This article was originally published in Blakes Bulletin on Real Estate & Mortgage Financing - March 2005
In an area of the law that commands as much attention to detail as real estate, some may be surprised that such seemingly amorphous concepts as "best efforts" and "acting reasonably" play such an important role in real estate agreements. Key obligations are commonly phrased in the context of a party using its "commercially reasonable efforts" or "best efforts" to secure an approval or complete an undertaking. Courts have had an opportunity to examine many real estate "buzzwords." While their interpretation often depends on the particular facts and context of a transaction, their analysis is helpful in explaining the extent of these obligations.
Courts have determined that, for an action to be "reasonable", there must be a rational basis for the action and the action must not be based on irrelevant considerations. A "reasonable" action is also one that is "sensible or justifiable". "Reasonable" is an objective standard. To determine whether a party is acting reasonably, the party’s actions will be compared to other reasonable and prudent persons in a similar position. Courts have also emphasized that "reasonable" depends on the context and the time when the agreement was concluded.
Commercially Reasonable Efforts
A court will usually decide what is "commercially reasonable" from expert evidence on industry practices. If a party’s obligations are conditional on using its "reasonable commercial efforts" to obtain a required approval from a third party, that party cannot withdraw from the transaction simply because it doubts whether the third party would approve.
This standard is higher than that of "commercially reasonable efforts". Courts have interpreted this phrase as "taking, in good faith, all reasonable steps to achieve the objective, carrying the process to its logical conclusion, and leaving ‘no stone unturned’." The term has also been defined as the duty "to choose, from among the possible and reasonable courses of action, that one which had the greatest chance of achieving the contracted result." This means that if a party has five options from which to choose, it must choose not only a "reasonable" option, but one that has the best chance of achieving the result that it promised. Like the term "reasonable", "best efforts" is an objective standard.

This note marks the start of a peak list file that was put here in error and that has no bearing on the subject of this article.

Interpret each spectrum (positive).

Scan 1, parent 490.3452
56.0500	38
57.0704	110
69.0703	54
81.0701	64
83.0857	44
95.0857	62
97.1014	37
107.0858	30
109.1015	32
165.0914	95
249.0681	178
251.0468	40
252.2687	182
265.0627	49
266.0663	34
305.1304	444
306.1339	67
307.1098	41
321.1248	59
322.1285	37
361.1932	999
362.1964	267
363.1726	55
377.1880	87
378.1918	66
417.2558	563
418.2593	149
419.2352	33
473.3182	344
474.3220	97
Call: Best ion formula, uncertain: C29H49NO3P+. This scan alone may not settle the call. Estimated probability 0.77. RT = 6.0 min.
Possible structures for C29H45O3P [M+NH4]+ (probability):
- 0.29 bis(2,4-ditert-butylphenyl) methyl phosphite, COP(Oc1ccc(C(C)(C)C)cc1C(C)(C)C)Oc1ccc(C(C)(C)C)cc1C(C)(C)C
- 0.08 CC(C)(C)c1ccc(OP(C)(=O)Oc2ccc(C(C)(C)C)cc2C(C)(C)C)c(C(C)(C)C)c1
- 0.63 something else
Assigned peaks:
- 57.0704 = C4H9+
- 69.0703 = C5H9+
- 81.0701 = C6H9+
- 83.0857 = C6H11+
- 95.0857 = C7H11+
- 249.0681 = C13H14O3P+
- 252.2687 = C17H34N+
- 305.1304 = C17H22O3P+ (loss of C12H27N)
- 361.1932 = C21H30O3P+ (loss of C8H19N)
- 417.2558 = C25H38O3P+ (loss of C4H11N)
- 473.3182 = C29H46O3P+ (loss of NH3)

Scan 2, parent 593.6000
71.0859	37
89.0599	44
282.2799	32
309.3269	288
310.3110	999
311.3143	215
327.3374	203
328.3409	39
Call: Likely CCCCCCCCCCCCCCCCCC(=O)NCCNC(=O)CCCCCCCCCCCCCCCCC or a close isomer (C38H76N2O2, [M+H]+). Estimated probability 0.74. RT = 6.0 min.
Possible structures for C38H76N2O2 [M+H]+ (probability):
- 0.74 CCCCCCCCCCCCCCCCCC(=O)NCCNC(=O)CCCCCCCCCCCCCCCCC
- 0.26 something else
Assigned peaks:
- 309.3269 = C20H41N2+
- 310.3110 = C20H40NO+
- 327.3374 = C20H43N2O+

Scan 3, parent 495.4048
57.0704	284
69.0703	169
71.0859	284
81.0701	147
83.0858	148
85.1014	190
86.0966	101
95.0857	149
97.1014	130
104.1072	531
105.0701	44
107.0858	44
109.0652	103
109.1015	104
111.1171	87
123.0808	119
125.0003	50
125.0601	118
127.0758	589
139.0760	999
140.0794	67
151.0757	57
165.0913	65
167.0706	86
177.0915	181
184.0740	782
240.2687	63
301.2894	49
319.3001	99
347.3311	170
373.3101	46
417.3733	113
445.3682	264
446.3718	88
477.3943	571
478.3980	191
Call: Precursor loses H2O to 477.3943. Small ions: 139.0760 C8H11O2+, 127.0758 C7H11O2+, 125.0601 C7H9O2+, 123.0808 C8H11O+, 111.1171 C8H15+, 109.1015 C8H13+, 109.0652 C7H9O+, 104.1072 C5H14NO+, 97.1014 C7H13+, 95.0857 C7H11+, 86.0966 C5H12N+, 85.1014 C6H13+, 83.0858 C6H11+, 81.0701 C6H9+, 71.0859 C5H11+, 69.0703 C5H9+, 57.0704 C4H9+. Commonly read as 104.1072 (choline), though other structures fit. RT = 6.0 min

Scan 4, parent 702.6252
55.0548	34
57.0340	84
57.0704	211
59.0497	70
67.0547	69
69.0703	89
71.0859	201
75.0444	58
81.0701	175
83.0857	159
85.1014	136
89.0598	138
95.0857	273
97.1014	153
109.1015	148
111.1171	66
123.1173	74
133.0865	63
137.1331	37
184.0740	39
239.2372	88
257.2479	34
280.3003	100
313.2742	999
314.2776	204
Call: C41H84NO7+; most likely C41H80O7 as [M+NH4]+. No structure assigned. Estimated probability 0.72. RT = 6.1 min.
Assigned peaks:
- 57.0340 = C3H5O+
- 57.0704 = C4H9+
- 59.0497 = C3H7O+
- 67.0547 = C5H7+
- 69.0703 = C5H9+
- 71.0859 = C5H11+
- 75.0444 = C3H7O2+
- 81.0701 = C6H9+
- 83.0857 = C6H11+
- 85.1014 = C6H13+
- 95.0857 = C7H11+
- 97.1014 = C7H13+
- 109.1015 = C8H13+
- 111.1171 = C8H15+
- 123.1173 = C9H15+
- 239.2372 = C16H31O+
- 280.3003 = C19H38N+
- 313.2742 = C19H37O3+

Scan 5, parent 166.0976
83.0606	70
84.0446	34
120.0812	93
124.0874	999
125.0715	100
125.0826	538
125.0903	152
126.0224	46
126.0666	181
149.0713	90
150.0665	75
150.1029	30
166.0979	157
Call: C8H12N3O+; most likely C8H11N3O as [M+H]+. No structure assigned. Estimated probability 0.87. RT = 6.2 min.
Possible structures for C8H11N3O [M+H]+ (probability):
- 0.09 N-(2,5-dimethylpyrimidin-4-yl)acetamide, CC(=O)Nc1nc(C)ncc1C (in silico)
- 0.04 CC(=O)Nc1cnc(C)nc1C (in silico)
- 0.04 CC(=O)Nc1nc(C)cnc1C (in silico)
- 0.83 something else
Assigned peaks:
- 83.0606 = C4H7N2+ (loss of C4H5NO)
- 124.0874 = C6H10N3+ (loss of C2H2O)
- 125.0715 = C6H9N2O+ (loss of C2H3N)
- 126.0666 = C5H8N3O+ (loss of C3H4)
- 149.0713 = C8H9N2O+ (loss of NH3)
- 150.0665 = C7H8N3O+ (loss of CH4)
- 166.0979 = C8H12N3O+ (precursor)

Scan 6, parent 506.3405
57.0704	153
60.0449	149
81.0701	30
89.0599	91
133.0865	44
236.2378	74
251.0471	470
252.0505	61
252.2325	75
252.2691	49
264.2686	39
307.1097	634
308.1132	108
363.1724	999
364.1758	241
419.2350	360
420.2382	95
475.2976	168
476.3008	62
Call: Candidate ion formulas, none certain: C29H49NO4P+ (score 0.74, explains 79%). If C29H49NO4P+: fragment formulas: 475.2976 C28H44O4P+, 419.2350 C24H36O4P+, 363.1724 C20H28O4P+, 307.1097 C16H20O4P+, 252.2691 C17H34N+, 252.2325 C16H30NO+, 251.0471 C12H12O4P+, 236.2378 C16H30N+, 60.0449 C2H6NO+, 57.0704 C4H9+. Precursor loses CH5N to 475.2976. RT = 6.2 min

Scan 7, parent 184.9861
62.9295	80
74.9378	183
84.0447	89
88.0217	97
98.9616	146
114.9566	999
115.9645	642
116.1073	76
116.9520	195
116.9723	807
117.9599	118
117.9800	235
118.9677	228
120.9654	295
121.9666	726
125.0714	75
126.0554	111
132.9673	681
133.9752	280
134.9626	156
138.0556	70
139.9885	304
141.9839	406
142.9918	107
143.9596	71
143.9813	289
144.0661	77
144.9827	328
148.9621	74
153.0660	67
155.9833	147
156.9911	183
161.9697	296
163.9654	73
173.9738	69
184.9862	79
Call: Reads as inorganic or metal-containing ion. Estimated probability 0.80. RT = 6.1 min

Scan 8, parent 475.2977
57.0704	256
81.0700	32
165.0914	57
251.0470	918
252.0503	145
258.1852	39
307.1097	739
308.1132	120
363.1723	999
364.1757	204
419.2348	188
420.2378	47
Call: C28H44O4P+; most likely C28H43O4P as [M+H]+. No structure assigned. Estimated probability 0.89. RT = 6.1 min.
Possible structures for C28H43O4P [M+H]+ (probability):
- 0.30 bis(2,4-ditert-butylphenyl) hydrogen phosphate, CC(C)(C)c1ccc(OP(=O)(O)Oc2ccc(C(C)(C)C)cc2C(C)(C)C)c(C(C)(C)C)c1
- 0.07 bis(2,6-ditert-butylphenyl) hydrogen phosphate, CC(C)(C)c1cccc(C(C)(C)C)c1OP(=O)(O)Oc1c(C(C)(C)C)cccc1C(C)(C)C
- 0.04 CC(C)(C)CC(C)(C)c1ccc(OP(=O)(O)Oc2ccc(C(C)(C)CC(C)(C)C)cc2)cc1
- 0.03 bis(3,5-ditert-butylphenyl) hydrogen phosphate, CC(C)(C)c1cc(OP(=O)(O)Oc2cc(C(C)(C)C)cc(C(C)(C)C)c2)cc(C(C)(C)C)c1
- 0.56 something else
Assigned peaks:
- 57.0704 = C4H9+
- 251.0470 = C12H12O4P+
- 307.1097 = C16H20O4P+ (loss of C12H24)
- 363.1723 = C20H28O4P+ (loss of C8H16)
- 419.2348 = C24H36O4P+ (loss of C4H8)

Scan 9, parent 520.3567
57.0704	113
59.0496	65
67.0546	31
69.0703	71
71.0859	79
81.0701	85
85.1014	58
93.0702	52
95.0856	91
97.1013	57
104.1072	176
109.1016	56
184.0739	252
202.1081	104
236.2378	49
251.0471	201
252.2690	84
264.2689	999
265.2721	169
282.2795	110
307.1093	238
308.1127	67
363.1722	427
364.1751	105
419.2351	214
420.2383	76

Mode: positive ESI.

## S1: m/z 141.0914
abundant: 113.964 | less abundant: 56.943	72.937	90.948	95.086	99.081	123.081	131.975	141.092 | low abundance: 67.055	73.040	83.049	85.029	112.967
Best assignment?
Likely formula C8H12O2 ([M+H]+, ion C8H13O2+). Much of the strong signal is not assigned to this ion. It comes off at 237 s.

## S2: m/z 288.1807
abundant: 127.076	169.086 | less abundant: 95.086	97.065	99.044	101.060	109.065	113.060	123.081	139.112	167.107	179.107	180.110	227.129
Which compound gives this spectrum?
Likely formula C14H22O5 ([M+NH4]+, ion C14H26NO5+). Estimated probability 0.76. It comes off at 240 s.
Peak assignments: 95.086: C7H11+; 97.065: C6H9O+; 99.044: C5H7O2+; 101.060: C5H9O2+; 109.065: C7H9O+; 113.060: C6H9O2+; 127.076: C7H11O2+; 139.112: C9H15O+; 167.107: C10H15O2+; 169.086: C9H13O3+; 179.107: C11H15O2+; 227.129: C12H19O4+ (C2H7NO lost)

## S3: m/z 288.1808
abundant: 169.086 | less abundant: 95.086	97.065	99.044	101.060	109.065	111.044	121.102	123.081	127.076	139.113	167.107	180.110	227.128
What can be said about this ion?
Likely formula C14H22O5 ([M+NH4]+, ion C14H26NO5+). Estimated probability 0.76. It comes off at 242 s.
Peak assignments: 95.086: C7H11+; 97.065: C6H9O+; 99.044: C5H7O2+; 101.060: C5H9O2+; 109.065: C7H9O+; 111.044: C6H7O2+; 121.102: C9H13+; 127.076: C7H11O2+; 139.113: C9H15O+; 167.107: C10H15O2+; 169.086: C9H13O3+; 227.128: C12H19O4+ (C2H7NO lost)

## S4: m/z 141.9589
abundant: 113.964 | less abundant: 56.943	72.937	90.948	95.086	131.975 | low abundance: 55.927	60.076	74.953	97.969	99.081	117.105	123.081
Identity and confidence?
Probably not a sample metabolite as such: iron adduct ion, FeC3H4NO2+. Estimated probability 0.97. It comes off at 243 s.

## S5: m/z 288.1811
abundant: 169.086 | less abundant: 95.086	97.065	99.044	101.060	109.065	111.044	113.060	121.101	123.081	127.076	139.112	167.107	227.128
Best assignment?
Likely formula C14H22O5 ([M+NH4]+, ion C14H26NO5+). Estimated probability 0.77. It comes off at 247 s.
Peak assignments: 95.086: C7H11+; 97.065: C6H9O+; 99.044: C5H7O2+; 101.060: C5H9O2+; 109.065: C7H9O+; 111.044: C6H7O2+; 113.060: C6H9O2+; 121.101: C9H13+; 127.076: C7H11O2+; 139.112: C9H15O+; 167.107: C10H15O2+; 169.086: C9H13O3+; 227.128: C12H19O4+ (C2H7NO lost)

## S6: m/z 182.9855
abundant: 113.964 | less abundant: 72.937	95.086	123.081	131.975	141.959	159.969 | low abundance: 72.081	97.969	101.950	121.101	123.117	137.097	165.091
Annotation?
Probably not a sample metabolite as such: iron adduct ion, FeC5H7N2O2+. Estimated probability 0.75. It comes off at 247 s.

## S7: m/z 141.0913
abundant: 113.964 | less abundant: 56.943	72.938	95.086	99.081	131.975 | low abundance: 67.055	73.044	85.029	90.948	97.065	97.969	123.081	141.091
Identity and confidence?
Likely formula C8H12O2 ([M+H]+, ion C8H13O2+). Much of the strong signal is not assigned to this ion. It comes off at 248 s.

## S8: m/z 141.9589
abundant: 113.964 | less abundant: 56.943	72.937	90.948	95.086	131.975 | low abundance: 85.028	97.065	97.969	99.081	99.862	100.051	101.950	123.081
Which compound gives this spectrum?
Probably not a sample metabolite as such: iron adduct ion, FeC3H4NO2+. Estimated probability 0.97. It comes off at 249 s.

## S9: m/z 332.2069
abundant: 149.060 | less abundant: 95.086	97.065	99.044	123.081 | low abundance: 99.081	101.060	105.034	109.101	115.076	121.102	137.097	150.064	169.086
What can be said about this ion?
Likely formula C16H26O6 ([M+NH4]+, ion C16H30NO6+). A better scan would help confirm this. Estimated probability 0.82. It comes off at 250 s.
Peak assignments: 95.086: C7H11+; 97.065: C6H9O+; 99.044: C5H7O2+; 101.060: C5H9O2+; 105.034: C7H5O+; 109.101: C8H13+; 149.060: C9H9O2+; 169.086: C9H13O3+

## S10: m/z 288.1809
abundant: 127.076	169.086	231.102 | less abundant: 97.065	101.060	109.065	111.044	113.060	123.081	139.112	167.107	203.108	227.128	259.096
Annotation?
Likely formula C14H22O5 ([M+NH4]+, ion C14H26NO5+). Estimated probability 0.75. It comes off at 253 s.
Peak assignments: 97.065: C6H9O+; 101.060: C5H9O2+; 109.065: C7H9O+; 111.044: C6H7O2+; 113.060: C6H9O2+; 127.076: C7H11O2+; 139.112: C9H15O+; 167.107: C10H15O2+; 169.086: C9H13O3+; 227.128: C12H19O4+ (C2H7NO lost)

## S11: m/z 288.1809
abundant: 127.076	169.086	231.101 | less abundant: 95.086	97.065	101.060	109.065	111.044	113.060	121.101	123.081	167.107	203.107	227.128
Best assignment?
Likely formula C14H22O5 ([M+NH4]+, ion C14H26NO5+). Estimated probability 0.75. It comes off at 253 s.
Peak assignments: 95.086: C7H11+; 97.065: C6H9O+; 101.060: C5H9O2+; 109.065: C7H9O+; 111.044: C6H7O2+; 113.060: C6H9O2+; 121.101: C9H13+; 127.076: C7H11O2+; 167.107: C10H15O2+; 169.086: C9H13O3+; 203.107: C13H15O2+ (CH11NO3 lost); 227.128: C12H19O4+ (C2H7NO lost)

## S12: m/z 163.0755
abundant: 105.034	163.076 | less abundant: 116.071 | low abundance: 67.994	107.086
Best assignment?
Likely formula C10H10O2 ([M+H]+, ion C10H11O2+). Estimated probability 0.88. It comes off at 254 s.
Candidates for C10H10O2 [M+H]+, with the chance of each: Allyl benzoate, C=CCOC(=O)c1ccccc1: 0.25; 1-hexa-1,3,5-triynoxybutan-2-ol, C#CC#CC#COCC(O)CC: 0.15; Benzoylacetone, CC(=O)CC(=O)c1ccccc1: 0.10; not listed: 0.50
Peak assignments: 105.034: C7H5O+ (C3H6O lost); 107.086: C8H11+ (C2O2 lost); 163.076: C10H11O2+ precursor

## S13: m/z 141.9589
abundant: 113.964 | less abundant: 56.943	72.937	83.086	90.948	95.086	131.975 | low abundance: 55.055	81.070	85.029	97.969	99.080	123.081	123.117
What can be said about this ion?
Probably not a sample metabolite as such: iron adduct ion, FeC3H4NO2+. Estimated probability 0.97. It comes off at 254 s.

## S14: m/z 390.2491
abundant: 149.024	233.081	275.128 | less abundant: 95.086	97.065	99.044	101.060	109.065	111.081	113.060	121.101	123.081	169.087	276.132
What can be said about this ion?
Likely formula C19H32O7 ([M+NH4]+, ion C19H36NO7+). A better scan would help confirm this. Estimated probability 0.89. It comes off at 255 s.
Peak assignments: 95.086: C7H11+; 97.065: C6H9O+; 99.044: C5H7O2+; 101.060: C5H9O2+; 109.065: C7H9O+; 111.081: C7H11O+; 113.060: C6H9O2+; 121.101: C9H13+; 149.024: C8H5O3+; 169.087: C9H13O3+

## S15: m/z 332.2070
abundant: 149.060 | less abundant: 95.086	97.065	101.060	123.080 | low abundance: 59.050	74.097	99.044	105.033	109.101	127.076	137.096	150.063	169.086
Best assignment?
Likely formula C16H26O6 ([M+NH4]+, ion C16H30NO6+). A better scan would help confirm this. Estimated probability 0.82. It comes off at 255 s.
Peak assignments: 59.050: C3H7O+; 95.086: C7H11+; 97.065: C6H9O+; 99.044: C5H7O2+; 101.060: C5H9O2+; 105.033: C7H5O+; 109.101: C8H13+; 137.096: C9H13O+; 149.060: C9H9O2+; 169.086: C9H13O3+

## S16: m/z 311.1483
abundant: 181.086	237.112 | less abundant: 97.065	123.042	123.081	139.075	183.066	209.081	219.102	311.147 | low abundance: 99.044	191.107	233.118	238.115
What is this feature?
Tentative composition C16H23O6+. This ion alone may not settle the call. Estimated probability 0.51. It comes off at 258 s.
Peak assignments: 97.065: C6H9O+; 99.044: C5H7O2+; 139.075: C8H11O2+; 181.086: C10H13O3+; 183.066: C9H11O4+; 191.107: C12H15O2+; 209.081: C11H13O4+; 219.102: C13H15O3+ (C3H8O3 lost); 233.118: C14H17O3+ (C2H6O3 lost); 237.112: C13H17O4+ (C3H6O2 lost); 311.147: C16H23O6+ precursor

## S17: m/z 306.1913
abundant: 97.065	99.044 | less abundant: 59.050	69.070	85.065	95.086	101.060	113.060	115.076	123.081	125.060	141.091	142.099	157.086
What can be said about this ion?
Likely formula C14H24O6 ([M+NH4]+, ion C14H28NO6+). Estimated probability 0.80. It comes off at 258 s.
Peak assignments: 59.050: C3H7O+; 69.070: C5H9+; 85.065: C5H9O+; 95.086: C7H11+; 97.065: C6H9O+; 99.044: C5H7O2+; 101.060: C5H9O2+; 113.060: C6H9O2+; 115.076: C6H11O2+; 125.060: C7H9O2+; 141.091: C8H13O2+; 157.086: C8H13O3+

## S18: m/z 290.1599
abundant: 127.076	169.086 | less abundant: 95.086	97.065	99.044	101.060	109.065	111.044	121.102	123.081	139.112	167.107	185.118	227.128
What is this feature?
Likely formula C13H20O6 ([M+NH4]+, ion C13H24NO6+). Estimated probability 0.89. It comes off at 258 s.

A requirement to use one’s "best efforts" has limits, however. The phrase should be interpreted according to the purpose of the agreement and the circumstances of the parties. Also, parties are entitled to consider their own economic self-interest.
An example of where best efforts may be required, although not explicitly stated, is when an agreement of purchase and sale is subject to a condition precedent requiring approval of a third party. For example, if an agreement is conditional on the purchaser obtaining financing, courts will imply a duty on the purchaser to use its best efforts to do so.
Consent not to be Unreasonably Withheld
This phrase is commonly found in leases in which the tenant promises not to assign the lease without the landlord’s consent, such consent not to be unreasonably withheld. Many provinces, including Ontario, have legislation that implies (in the absence of language to the contrary in the lease) such a provision into every lease containing a covenant against assignment. Furthermore, this phrase requires that the landlord have fair, solid and substantial reasons to object. The burden is on the tenant to show that the landlord is withholding consent unreasonably. Some situations in which a landlord is acting reasonably in withholding its consent include those where the proposed assignment:
would depreciate the value of the property in the future;,
would result in a competing tenant occupying the premises;
would result in a tenant’s breaching a covenant to use the premises for a certain purpose; or
would have a negative effect (according to the landlord’s honest belief) on the property, for example, resulting in a change of use from a department store to a clearance outlet.
The Bottom Line
Although many buzzwords such as "best efforts", "commercially reasonable efforts" and "acting reasonably" all sound similar, the old adage "choose your words carefully" should be firmly applied with respect to real estate agreements, since use of the proper phrase will ensure that the obligation imposed is what the parties expect.
The content of this article is intended to provide a general guide to the subject matter. Specialist advice should be sought about your specific circumstances.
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